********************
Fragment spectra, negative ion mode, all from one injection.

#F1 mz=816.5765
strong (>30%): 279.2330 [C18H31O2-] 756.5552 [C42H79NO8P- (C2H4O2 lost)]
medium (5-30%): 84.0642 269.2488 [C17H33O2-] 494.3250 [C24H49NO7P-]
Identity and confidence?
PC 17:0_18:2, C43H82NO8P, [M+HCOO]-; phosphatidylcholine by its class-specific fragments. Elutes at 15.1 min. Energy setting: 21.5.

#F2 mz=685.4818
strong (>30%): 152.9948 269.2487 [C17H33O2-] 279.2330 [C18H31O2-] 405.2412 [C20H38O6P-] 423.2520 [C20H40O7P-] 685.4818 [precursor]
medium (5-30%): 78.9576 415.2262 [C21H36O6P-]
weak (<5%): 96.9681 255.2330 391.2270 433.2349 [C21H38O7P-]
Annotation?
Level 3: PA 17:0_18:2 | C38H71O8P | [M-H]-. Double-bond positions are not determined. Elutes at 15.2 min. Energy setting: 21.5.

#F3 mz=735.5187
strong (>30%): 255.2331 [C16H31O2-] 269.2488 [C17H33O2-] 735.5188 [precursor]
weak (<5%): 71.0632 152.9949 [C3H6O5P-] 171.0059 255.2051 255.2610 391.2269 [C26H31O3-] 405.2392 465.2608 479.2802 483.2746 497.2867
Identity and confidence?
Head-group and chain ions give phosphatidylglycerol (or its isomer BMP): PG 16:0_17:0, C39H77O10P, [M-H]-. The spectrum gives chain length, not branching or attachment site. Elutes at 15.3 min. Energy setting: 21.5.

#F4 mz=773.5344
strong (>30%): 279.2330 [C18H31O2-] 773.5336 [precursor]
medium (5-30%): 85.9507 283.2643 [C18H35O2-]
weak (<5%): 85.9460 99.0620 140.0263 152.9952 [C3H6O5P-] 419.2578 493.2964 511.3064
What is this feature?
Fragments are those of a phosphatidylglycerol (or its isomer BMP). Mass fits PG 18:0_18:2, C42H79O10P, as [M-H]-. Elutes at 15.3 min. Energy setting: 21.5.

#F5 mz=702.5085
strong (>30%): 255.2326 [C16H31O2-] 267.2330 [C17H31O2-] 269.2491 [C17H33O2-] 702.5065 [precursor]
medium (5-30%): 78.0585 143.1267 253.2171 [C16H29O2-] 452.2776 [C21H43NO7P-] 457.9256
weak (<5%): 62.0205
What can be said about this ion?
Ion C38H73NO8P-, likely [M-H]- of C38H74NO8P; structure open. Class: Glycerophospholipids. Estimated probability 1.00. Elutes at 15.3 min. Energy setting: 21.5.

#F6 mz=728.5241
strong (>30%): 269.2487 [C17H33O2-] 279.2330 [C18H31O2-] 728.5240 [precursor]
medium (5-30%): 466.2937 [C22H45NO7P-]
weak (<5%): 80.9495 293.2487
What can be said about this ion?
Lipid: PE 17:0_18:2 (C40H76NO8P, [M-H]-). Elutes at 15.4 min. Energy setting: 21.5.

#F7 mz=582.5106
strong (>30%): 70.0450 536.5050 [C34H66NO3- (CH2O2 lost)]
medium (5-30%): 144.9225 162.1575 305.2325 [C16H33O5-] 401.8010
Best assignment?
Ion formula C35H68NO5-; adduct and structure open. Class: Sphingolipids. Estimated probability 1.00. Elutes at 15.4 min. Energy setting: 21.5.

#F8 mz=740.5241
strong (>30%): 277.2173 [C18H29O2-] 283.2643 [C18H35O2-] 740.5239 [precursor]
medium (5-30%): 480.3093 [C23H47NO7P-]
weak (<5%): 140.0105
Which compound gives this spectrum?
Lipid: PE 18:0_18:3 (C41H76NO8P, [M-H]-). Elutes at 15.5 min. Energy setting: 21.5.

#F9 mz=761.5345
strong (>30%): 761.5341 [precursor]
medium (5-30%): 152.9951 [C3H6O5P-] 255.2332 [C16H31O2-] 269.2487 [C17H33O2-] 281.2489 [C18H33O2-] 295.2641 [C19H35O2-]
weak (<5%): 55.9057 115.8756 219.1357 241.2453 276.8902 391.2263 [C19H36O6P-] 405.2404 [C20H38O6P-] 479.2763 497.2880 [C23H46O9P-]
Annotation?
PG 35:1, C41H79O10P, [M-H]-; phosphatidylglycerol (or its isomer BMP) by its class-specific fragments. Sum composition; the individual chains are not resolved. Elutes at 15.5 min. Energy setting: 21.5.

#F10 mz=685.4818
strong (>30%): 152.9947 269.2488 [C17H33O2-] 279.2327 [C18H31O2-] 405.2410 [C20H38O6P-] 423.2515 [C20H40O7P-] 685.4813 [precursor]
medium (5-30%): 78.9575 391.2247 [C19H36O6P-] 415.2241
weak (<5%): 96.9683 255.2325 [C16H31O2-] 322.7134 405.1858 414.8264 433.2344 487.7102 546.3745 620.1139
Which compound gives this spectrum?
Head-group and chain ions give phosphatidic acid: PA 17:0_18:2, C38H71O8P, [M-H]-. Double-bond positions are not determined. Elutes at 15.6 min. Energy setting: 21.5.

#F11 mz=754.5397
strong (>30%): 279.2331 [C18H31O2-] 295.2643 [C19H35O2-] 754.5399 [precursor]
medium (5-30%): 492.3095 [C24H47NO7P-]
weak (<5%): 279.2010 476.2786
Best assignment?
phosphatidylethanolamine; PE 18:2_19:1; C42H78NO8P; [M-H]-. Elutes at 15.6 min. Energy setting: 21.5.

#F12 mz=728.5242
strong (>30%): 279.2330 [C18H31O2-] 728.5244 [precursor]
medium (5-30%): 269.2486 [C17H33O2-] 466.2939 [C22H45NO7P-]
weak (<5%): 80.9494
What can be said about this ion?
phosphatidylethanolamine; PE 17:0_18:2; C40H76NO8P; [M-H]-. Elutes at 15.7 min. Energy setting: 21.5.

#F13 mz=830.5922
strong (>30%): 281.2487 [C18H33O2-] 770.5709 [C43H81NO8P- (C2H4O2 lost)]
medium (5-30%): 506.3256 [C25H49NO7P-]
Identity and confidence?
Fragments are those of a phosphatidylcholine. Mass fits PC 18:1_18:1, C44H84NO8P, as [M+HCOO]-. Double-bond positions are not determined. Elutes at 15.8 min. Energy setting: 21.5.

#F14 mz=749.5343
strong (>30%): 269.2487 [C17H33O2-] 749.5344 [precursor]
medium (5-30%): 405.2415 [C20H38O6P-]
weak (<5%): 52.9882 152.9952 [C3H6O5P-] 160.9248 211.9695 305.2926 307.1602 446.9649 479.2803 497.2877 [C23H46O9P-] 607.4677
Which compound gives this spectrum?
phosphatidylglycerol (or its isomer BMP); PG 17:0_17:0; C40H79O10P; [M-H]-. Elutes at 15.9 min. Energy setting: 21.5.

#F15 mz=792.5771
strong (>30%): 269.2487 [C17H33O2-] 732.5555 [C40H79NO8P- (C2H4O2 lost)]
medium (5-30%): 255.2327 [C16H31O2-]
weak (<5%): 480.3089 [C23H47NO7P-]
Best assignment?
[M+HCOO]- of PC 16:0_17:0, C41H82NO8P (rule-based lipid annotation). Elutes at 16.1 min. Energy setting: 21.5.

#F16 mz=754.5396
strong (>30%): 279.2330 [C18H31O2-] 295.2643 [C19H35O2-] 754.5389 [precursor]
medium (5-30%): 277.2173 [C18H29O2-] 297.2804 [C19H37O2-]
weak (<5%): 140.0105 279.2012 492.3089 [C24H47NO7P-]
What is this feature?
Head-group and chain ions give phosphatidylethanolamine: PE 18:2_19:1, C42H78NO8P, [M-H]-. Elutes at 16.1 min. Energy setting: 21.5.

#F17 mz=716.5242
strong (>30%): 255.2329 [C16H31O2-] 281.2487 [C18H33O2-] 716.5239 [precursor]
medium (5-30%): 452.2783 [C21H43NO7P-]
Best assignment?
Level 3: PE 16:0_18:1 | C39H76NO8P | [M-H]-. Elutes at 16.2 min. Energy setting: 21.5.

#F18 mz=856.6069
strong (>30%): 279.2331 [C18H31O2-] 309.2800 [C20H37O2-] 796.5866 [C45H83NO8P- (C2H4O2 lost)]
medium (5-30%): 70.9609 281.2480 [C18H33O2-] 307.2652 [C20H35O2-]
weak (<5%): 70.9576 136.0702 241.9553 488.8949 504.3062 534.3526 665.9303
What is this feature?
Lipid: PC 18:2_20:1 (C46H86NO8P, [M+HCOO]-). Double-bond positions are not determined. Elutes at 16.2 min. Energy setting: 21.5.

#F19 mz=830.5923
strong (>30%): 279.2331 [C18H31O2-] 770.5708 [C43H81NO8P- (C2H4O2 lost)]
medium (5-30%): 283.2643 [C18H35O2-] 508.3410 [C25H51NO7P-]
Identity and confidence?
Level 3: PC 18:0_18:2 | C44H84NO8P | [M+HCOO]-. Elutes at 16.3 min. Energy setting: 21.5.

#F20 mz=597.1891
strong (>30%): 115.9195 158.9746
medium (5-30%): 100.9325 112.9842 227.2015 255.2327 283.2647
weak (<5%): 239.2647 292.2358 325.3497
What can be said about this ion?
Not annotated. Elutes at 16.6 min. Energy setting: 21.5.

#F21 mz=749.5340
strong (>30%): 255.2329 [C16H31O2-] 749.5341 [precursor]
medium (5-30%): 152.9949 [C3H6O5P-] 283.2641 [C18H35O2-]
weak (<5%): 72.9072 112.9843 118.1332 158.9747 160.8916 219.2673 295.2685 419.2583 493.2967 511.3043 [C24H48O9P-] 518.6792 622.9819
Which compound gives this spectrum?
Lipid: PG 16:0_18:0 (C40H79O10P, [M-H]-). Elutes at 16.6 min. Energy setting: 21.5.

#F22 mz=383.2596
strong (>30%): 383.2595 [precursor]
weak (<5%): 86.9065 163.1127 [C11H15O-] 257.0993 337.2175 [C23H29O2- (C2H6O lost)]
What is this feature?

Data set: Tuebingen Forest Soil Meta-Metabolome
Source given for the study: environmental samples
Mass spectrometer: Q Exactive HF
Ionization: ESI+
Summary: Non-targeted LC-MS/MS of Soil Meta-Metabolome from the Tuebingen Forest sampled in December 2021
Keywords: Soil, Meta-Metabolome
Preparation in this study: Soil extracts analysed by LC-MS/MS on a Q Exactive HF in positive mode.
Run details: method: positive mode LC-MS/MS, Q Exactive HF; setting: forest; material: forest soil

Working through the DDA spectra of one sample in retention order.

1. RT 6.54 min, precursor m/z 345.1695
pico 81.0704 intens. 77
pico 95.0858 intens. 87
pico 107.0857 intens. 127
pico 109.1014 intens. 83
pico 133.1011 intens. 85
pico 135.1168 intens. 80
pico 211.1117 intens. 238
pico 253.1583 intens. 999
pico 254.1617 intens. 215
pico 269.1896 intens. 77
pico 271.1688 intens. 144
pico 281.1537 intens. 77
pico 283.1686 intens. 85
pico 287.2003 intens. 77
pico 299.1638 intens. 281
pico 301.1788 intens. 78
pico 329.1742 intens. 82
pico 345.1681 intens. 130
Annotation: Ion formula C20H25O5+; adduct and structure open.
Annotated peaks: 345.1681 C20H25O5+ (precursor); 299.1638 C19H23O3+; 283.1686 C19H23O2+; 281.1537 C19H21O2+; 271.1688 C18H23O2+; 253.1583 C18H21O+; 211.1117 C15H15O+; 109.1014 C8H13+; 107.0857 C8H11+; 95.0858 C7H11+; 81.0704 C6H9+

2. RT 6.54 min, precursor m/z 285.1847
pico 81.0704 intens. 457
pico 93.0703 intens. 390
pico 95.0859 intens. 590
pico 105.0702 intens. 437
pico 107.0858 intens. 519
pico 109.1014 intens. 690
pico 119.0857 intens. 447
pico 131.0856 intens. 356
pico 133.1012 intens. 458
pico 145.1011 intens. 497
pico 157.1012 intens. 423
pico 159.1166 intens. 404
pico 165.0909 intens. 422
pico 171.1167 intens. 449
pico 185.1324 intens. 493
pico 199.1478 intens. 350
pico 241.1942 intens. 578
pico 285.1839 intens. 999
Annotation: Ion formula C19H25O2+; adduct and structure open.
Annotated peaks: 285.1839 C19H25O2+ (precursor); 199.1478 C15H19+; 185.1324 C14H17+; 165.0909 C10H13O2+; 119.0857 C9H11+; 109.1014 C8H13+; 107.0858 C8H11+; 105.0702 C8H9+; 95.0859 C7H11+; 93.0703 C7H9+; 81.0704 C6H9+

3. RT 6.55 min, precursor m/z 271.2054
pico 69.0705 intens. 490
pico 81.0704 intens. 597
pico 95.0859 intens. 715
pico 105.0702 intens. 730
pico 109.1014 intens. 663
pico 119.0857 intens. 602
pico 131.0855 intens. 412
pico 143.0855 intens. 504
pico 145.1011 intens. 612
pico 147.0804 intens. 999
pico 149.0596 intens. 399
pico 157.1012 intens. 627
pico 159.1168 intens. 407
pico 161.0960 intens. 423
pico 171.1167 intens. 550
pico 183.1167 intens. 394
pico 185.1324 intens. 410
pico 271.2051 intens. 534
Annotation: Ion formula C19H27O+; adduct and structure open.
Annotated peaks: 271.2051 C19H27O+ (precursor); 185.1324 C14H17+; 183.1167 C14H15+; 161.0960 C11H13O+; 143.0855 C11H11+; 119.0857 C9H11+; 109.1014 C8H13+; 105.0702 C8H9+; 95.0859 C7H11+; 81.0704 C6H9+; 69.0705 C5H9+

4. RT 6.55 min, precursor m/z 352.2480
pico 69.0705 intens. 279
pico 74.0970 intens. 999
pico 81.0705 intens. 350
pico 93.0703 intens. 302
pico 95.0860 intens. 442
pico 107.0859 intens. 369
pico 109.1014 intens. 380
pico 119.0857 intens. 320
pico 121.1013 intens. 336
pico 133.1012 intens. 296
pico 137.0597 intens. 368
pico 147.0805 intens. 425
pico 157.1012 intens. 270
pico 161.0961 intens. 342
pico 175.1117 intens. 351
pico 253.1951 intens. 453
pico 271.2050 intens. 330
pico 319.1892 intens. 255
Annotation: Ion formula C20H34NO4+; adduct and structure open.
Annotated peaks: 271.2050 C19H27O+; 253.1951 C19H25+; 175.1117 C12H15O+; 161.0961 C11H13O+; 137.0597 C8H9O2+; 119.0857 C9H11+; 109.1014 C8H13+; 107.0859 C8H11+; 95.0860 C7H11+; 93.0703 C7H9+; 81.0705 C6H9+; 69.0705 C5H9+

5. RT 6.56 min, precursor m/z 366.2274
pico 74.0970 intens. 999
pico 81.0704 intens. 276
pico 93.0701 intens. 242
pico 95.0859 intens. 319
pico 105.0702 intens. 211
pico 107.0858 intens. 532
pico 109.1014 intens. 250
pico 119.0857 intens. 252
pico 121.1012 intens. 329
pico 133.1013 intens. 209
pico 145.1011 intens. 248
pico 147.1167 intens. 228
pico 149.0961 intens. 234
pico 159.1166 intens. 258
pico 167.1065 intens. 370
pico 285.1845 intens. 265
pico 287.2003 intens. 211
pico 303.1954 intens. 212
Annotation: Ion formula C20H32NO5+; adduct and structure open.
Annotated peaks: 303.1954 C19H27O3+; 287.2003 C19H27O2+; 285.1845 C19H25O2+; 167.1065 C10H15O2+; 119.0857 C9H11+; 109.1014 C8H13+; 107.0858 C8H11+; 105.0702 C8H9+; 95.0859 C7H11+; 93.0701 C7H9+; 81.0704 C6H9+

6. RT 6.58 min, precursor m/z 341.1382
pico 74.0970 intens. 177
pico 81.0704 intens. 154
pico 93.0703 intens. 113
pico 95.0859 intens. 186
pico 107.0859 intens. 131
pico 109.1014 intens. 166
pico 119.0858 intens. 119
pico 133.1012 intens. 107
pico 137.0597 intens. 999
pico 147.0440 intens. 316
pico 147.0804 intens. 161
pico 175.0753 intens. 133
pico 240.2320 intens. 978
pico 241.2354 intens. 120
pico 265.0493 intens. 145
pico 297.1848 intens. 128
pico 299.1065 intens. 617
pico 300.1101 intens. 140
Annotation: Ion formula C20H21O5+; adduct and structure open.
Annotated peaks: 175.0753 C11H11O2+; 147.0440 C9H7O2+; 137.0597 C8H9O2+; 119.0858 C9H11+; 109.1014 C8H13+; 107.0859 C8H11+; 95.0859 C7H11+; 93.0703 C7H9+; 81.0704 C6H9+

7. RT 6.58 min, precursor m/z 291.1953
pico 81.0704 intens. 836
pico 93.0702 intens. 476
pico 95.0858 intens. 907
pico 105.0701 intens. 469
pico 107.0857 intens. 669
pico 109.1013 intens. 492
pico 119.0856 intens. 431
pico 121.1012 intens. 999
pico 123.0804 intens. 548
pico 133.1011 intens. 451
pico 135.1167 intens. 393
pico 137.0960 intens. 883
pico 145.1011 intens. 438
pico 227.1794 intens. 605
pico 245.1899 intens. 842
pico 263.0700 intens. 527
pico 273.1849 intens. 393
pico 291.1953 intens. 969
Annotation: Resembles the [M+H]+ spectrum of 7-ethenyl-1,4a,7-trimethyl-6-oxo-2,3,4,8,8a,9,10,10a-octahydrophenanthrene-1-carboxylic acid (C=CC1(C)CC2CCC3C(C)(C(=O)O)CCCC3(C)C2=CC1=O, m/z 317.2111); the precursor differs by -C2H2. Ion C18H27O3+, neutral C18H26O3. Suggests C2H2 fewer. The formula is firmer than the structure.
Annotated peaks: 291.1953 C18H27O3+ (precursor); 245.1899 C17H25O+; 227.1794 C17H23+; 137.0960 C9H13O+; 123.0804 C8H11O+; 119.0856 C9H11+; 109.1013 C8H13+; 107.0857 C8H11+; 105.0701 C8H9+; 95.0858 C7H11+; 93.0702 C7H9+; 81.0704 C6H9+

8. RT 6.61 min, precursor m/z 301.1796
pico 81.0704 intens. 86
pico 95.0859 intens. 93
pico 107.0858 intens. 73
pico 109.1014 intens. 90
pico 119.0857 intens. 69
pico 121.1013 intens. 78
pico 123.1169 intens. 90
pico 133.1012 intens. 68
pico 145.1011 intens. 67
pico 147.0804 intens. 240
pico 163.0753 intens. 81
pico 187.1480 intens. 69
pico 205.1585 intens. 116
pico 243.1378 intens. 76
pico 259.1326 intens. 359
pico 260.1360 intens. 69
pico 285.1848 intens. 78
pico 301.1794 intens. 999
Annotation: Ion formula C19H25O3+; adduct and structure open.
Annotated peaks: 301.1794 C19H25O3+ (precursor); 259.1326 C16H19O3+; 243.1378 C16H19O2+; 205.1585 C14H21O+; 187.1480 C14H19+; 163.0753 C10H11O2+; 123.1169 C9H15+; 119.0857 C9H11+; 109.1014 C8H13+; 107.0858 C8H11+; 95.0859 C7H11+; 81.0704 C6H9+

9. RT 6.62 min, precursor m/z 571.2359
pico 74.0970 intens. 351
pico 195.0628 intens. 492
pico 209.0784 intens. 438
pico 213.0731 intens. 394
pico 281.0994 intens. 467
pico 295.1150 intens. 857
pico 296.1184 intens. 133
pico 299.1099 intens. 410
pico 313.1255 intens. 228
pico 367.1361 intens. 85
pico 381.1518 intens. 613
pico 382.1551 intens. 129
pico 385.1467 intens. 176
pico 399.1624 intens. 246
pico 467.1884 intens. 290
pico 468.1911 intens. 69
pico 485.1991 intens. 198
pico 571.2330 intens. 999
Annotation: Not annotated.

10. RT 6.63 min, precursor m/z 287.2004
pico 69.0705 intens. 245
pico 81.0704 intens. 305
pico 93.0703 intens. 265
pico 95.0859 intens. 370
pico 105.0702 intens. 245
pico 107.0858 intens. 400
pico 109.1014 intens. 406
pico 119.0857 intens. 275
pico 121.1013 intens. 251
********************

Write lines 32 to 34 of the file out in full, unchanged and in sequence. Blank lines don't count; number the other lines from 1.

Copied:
medium (5-30%): 466.2937 [C22H45NO7P-]
weak (<5%): 80.9495 293.2487
What can be said about this ion?